Whenever a farmer or a water utility wants to drill a well, replace an existing one or destroy an old one, they apply for a permit with their county regulator. This process has remained more or less the same for decades, with tens of thousands of wells drilled to pump water from the aquifers for irrigating crops and supplying household taps.
In August, a lawsuit about the permitting process for wells in Stanislaus County reached the Supreme Court of California. The court looked at Stanislaus County’s rules and said, in essence, you have been doing it wrong. Not only that – the court’s ruling meant that virtually every county in the state has been permitting wells in violation of California law.
Counties, including Monterey, were treating well permits as if they were exempt from the California Environmental Quality Act, or CEQA. But the court said wells should not be exempt, because at least some wells certainly do have environmental impacts. A process of environmental review under CEQA would now be required in some cases, despite the delay and added cost. But in which cases?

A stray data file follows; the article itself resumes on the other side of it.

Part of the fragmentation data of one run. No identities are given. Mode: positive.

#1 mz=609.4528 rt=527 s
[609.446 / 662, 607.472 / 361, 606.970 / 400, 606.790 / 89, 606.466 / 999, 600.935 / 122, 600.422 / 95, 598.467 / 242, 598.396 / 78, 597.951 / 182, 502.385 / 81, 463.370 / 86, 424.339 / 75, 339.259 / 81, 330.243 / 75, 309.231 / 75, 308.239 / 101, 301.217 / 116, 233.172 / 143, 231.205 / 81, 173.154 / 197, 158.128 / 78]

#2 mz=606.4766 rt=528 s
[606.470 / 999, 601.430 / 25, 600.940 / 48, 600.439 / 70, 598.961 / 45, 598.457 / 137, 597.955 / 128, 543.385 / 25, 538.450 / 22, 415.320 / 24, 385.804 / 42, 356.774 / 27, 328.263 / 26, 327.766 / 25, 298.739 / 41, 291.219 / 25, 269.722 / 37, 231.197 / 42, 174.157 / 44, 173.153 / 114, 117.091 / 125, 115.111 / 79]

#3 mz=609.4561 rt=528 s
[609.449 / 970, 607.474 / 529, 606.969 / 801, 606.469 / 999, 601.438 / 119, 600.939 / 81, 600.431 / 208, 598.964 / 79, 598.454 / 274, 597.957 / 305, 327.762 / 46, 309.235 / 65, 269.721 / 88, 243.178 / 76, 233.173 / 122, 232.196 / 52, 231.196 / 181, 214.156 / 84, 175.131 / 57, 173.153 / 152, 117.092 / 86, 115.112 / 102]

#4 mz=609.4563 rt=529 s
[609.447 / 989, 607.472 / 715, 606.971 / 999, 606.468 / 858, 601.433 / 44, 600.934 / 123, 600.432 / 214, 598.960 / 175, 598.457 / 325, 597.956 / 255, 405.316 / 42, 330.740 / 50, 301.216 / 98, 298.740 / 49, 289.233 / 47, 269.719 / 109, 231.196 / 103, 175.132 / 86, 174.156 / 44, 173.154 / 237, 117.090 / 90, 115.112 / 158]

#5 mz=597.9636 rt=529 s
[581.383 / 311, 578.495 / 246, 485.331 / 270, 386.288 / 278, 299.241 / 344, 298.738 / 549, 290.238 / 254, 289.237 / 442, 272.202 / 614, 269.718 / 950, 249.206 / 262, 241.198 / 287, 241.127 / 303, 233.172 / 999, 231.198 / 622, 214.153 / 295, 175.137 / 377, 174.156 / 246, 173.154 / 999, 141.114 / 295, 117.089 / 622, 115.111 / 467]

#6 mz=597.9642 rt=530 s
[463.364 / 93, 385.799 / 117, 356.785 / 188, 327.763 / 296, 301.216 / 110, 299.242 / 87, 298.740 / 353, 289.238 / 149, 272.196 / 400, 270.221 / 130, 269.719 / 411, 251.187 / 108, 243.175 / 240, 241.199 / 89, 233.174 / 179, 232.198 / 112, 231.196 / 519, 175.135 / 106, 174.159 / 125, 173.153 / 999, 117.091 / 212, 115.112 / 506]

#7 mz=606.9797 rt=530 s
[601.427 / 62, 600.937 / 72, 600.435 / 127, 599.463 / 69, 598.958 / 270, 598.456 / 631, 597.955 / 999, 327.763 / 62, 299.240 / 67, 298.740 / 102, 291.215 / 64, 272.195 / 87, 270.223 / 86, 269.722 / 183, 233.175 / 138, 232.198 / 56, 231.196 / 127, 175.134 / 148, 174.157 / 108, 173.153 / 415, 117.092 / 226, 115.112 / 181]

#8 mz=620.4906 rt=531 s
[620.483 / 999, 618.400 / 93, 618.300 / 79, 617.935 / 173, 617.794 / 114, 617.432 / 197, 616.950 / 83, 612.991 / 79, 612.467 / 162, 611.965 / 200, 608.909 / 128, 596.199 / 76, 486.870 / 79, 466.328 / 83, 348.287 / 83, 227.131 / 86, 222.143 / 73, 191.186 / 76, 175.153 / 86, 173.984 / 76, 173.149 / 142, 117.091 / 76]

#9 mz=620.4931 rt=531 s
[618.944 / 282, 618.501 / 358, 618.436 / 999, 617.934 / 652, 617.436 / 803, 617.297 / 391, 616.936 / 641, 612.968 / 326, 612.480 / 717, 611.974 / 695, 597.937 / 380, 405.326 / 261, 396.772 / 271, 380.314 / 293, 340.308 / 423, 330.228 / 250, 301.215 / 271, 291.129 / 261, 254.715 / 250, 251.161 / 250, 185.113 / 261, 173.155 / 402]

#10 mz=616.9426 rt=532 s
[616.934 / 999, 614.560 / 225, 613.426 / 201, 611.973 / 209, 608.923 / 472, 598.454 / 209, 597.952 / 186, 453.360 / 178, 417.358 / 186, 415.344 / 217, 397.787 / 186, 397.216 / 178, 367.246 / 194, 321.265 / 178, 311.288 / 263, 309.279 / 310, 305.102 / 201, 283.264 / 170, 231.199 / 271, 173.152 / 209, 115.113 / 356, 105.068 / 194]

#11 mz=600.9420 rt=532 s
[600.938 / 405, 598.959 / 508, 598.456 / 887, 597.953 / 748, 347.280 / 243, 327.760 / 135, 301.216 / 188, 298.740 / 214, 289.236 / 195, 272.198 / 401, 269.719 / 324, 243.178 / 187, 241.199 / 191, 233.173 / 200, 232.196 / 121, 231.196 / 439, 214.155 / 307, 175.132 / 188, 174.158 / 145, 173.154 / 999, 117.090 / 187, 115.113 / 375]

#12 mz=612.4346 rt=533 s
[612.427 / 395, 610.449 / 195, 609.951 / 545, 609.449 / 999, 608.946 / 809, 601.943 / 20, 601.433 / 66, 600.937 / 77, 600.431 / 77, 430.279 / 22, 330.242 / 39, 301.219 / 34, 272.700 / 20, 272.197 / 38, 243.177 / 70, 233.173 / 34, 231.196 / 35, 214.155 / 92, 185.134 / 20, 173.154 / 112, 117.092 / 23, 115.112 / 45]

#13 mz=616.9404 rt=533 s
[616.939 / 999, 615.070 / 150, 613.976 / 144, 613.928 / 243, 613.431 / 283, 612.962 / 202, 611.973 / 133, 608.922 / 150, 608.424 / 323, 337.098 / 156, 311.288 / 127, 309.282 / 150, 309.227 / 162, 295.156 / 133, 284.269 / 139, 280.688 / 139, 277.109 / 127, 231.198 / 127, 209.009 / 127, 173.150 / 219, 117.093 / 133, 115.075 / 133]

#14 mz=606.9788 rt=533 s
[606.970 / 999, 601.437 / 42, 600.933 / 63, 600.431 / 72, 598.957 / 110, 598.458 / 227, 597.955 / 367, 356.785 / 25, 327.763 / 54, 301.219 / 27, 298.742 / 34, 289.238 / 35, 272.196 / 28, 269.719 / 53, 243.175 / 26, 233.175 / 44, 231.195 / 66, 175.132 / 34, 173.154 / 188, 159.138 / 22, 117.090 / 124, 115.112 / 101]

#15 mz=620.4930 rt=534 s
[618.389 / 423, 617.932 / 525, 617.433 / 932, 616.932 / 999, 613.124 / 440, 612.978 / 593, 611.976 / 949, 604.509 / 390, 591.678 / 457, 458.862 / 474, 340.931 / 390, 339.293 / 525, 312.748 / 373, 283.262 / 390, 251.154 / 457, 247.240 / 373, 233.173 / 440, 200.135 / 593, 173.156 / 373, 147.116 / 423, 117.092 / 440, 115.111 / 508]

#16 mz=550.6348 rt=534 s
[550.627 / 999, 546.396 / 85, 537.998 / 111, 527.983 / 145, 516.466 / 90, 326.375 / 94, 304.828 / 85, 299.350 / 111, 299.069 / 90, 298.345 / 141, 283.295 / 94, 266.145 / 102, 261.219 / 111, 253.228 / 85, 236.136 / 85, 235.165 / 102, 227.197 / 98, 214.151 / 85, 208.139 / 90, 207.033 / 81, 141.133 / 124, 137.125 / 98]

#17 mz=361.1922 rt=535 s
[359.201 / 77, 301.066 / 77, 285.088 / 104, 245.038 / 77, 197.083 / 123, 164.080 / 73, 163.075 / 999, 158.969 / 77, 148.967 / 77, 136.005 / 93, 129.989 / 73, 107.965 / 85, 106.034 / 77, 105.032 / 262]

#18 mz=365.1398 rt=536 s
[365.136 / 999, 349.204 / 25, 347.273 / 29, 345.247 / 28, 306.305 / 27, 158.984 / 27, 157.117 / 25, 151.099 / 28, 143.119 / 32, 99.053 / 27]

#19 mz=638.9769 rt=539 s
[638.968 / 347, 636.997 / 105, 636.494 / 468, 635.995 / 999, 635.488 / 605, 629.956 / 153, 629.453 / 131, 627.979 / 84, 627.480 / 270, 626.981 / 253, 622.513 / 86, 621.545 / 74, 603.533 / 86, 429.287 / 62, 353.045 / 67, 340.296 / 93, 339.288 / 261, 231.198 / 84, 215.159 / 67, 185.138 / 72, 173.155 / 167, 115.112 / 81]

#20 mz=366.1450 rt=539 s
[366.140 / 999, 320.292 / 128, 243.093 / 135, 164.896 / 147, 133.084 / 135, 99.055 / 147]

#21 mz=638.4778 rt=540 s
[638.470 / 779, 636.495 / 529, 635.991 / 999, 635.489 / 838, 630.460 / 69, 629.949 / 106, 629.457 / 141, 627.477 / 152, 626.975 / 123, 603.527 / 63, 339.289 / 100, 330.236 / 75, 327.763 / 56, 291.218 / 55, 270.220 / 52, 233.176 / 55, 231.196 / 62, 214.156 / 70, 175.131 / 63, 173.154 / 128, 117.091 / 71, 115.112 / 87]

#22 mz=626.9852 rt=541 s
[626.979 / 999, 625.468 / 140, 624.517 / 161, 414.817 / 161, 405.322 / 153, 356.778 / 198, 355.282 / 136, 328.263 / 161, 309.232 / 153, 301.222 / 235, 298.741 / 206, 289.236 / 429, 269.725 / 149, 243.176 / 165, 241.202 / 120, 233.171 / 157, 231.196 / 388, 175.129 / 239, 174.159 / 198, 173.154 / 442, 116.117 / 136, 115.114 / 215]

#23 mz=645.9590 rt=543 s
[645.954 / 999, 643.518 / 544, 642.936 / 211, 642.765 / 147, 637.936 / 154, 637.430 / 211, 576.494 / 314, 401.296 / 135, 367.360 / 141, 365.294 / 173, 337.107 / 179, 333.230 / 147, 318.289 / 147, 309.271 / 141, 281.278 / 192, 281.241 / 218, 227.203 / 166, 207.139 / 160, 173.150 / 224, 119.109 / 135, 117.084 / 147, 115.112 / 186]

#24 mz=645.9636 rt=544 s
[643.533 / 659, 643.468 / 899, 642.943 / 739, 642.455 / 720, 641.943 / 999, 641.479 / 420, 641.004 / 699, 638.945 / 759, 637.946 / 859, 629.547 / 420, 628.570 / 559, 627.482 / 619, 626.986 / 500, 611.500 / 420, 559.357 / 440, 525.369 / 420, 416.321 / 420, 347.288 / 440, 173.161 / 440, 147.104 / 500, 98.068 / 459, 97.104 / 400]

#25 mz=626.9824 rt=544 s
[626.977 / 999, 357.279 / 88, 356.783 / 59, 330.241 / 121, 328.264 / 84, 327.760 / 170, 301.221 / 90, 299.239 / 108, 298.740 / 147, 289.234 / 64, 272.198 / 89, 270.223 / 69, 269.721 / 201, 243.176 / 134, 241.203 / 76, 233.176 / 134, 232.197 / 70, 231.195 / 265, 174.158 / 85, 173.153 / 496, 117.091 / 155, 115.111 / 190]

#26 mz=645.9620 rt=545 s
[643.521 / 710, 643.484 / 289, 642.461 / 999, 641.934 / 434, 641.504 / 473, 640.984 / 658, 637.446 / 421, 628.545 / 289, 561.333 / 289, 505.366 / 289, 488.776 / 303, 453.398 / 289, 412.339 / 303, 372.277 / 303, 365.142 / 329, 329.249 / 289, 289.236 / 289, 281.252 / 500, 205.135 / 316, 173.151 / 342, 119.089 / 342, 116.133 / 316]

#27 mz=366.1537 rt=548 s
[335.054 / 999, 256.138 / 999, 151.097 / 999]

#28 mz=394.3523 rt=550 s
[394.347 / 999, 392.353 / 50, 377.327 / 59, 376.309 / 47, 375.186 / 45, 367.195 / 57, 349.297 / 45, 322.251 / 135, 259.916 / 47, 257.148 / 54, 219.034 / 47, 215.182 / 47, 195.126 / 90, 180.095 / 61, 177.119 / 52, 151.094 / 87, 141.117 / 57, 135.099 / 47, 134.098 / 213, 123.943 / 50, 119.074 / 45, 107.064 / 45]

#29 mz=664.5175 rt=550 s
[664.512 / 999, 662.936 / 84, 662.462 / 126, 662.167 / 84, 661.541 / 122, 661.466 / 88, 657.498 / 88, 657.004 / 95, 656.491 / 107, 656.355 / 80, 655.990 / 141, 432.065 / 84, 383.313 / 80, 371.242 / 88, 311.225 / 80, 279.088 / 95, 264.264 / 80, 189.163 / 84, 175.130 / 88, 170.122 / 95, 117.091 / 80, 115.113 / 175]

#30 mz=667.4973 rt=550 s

It would take time to decide and to draft new rules for wells. So, after the court ruling, Monterey County froze the processing of all well permit requests for 90 days. County staff presented a draft of new rules at the meeting of the Board of Supervisors on Dec. 8. Their draft seemed to satisfy no one.
Nancy Isakson, president of the farmer group Salinas Valley Water Coalition, says the proposed rules “lack clarity” and need to be rewritten. John Farrow, a lawyer for the conservation nonprofit LandWatch, wrote a 35-page legal brief outlining shortcomings of the proposal. “The county has more work to do,” he says.
Issues to be sorted out include wells in areas facing seawater intrusion, drilling into the deep aquifer, and wells in floodplains.
Over the next few weeks, county staff will take another crack at the well permit ordinance. A new version is expected in early 2021.